It can be alarming to see blood in your urine. Our minds immediately go to worst-case scenarios or, alternatively, we decide it is probably nothing and ignore it. Unfortunately, regardless of your potential reaction, sometimes we cannot see the blood in our urine. Microscopic hematuria can only be identified under a microscope, so as a symptom it can prove problematic.
The reason doctors take a urine sample at your physical exam even if you didn't have any complaints based in that part of your body, is because microscopic hematuria might not produce any other symptoms. Testing the urine will allow the doctor to eliminate medical conditions that cause this condition.
When symptoms do surface, they may be minor. You might have a little burning or itching when you urinate, or you might have to go to the bathroom more often than usual. These symptoms could be from any number of conditions, so they should not go uninvestigated.
Microscopic hematuria is a fairly common condition and, in general,general, urine contains some red blood cells. In some cases, the presence of blood in the urine doesn't mean anything at all, and if it does, it often signals a treatable condition such as a urinary tract infection. In general, urine has some red blood cells in it.
Even if your GP does order a urine sample, microscopic hematuria is not always detected by the routine tests carried out in doctors' offices. These tests can detect blood, but not specifically the red blood cells present with microscopic hematuria. You might even get a false-positive, so any sign of microscopic hematuria should be further investigated to make sure it's not a sign of a serious condition.
Your doctor will test your urine sample for the presence of bacteria that shouldn't be there. These bacteria can result in an infection of the urinary tract, leading to painful urination and blood in the urine. UTIs are usually easily treated with antibiotics.
Older adults are more at risk for many conditions, including microscopic hematuria. They contract UTIs more easily, have more kidney issues, and in the case of men, may develop microscopic hematuria due to an enlarged prostate. Though this is a natural part of aging, the doctor will want to do an exam to make sure no other conditions are causing microscopic hematuria.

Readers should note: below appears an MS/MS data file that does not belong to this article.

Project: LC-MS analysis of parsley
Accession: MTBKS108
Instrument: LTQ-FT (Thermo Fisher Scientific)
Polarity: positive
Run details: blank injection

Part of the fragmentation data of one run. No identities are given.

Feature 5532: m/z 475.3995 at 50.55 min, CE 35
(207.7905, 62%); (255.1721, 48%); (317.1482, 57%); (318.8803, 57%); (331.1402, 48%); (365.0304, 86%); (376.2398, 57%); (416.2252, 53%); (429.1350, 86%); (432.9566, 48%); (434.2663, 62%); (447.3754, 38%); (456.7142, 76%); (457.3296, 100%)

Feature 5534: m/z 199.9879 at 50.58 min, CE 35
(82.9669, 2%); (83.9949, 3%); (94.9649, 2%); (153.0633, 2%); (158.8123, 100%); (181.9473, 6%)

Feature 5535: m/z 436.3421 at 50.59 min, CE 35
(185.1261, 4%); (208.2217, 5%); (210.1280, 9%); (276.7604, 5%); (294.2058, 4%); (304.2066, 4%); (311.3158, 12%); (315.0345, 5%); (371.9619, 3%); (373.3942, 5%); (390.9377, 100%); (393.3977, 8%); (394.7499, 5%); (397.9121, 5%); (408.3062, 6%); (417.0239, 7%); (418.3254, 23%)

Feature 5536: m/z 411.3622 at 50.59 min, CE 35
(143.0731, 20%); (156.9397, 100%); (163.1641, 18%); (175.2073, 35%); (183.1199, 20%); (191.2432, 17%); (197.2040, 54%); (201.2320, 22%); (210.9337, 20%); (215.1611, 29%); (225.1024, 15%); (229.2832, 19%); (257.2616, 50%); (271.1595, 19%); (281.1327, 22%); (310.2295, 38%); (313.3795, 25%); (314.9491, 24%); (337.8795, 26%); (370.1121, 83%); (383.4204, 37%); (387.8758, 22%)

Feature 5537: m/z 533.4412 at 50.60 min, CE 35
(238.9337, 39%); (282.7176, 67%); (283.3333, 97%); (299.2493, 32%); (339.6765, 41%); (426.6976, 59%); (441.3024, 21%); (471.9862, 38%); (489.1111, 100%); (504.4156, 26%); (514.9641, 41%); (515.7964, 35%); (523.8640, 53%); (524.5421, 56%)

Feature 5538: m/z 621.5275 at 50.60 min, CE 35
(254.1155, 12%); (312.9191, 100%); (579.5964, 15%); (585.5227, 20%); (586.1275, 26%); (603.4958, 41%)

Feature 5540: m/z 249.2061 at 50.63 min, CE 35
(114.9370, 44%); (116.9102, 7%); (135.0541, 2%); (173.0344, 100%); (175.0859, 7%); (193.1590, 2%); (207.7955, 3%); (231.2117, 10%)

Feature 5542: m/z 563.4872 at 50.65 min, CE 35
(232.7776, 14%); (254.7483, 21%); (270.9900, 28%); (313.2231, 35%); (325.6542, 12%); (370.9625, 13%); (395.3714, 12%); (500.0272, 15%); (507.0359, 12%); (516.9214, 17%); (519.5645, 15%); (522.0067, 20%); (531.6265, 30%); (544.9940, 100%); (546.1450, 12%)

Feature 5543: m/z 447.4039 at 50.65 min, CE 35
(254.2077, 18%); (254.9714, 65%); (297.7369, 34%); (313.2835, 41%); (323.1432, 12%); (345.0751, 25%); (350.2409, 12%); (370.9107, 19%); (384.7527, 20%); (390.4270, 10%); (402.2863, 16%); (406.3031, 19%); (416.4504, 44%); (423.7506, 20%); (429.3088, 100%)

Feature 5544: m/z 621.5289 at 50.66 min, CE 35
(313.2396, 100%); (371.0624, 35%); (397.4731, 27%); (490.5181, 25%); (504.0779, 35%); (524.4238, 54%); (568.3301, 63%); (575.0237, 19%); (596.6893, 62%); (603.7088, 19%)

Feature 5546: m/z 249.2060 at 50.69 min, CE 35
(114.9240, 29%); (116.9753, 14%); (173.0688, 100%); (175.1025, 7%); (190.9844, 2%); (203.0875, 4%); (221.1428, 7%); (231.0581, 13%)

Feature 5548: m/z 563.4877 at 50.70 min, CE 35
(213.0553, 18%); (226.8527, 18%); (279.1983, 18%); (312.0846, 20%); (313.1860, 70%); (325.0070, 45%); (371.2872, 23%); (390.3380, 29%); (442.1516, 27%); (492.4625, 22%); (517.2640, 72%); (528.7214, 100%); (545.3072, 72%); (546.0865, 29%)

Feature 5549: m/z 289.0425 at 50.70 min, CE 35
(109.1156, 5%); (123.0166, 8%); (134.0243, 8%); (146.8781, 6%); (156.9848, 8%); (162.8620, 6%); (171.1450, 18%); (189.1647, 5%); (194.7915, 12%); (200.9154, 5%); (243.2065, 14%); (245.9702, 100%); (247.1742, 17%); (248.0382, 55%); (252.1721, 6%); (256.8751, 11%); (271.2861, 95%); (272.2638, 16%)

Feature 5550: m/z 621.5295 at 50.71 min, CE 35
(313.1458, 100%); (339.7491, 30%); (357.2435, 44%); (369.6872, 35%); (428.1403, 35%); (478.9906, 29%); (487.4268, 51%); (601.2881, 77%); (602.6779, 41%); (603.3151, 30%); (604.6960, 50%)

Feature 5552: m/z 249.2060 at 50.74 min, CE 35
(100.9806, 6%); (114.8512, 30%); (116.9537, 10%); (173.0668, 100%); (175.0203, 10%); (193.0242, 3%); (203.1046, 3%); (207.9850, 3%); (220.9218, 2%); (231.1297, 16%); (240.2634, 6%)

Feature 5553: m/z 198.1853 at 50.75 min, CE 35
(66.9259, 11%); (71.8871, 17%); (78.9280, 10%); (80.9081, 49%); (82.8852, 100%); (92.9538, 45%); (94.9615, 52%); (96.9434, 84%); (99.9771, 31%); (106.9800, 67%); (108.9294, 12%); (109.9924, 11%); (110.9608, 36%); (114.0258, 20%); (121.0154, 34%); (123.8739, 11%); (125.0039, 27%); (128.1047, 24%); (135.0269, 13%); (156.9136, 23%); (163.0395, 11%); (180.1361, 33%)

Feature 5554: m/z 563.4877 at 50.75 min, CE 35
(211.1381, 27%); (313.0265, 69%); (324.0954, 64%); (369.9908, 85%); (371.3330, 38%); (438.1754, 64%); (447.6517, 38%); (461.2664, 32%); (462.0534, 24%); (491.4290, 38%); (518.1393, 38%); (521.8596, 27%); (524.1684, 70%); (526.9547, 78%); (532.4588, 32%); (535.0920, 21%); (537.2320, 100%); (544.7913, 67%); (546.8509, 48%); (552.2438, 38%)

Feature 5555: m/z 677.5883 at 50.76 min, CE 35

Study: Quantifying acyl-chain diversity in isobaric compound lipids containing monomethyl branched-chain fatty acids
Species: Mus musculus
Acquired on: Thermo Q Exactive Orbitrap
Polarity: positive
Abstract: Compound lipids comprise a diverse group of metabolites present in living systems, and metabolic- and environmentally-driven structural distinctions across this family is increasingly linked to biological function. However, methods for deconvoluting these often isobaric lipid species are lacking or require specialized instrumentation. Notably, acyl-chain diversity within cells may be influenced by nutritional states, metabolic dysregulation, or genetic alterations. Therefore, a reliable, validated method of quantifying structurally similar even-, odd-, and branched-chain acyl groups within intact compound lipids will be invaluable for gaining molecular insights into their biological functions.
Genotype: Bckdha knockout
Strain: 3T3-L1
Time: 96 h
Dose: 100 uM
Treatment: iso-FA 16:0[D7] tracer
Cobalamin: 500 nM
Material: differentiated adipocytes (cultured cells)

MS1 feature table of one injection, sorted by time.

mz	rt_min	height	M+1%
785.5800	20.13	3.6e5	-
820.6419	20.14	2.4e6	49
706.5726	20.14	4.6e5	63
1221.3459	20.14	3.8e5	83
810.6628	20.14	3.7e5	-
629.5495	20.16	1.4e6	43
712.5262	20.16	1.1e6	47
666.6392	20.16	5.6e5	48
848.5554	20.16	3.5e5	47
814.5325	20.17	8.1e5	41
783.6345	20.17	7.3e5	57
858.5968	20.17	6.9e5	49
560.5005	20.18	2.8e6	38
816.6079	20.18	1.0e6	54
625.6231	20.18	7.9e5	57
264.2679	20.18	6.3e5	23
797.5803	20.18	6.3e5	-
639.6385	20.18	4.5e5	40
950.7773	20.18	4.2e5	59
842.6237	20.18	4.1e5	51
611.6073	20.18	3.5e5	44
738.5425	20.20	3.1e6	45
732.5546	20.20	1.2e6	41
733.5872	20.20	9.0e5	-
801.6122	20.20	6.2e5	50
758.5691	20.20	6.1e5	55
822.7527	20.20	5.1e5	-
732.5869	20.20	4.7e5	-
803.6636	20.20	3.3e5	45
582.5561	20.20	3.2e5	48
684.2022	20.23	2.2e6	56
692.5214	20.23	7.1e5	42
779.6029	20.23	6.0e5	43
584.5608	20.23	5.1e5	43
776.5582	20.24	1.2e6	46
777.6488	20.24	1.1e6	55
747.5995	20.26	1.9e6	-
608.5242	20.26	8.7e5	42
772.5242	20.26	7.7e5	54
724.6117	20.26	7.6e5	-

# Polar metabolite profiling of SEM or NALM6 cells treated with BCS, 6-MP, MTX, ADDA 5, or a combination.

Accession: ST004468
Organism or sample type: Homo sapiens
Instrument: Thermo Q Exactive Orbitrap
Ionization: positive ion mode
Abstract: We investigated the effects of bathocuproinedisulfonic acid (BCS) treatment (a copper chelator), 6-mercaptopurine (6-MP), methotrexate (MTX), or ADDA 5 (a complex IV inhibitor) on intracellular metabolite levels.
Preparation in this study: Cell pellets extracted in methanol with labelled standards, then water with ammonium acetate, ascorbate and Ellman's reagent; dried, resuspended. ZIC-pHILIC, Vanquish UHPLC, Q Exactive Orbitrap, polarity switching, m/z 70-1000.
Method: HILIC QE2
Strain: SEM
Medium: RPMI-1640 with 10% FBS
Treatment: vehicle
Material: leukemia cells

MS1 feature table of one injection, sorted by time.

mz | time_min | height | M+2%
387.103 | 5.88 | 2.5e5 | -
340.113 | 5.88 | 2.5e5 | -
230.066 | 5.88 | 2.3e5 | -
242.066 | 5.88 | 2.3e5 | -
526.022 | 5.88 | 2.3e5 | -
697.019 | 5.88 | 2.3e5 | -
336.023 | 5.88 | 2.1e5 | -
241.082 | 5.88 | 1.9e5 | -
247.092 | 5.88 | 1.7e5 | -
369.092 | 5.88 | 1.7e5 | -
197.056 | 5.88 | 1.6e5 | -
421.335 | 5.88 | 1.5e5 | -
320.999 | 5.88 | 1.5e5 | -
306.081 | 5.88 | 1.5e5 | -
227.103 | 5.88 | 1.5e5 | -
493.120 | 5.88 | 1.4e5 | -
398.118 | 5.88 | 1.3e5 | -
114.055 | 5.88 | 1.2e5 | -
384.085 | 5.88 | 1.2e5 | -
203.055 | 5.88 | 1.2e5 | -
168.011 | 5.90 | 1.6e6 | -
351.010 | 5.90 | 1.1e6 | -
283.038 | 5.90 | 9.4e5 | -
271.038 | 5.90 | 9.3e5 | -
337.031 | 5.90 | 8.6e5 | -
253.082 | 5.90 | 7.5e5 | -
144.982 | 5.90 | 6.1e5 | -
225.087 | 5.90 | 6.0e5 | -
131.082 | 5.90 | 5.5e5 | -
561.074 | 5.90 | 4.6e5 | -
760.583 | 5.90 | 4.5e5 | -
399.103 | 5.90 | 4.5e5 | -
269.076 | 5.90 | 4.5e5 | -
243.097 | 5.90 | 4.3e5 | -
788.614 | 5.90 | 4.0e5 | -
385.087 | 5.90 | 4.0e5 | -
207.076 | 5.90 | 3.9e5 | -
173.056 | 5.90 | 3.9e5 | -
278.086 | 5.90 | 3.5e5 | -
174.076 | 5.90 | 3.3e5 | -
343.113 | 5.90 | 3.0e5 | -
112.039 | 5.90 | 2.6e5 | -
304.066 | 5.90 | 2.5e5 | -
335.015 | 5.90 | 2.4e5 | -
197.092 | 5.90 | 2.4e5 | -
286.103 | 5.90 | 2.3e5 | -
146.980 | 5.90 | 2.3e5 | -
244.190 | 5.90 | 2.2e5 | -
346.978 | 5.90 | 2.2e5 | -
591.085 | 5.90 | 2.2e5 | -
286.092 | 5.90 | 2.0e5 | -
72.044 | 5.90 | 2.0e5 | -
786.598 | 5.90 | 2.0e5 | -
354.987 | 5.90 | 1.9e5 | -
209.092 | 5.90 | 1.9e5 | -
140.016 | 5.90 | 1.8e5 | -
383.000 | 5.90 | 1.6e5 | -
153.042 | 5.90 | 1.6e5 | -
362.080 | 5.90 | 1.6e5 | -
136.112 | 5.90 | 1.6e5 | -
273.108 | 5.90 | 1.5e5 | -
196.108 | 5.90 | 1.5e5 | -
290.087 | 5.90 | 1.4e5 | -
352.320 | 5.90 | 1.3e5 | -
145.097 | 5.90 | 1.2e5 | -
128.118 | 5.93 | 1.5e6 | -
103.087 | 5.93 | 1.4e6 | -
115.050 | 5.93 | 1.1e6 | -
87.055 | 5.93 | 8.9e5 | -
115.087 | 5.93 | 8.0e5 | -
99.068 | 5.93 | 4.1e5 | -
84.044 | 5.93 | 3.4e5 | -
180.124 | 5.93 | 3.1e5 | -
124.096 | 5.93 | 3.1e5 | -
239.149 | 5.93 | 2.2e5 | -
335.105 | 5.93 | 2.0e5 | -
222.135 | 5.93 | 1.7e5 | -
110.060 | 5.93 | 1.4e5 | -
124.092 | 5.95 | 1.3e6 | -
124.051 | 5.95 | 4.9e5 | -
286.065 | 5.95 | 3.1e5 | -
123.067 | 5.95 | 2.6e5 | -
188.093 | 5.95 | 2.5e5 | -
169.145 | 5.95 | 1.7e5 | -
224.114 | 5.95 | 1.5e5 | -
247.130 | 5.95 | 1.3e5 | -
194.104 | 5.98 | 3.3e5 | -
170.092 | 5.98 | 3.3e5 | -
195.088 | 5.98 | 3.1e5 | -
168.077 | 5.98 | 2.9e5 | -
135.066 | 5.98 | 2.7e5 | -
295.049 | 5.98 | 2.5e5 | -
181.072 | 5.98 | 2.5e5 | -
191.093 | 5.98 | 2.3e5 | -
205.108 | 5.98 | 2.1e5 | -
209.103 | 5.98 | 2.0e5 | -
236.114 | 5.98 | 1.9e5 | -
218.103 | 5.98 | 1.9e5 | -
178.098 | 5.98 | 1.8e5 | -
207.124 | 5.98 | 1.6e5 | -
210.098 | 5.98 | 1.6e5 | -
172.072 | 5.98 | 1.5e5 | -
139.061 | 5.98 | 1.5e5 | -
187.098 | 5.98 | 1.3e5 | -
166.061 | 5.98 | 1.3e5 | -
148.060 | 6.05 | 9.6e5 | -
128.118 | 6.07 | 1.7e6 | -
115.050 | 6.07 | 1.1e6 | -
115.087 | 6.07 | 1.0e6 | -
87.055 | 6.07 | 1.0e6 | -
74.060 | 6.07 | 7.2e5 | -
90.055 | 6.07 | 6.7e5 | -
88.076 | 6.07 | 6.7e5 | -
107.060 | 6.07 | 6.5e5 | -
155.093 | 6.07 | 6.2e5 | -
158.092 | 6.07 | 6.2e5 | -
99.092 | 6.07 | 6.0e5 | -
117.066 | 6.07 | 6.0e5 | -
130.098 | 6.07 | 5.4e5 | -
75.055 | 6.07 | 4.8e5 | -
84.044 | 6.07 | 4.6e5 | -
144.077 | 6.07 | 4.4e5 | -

Bladder and kidney stones are deposits of minerals that harden inside the bladder or kidneys. They can be extremely painful but are not dangerous. Because they have irregular edges, they can cause bleeding in the urinary system. If you have microscopic hematuria, doctors will check for bladder and kidney stones. Conversely, if you have pain that could be stones, doctors will check for the presence of blood and minerals in your urine.
When children have microscopic hematuria, it's often due to a genetic condition, called familial hematuria. Alport syndrome, thin basement membrane nephropathy (TBMP), and some other conditions can cause this symptom. The presence of either microscopic or gross (visible) hematuria in the urine can indicate one of these disorders, all of which should be detected early for the best results.
Several medications list microscopic or gross hematuria as side effects. Some of these are for serious illnesses such as cancer and heart disease and include blood thinners. Sometimes, something as simple as basic antibiotics or OTC painkillers can cause hematuria.
While many symptoms can potentially indicate cancer, microscopic hematuria is rarely one of them. It's not considered a red flag kidney, bladder, or urinary tract cancer. In the rare cases where it does signal a serious problem, follow-ups to standard urine tests usually catch it. This is just one more reason it is important to have regular check-ups.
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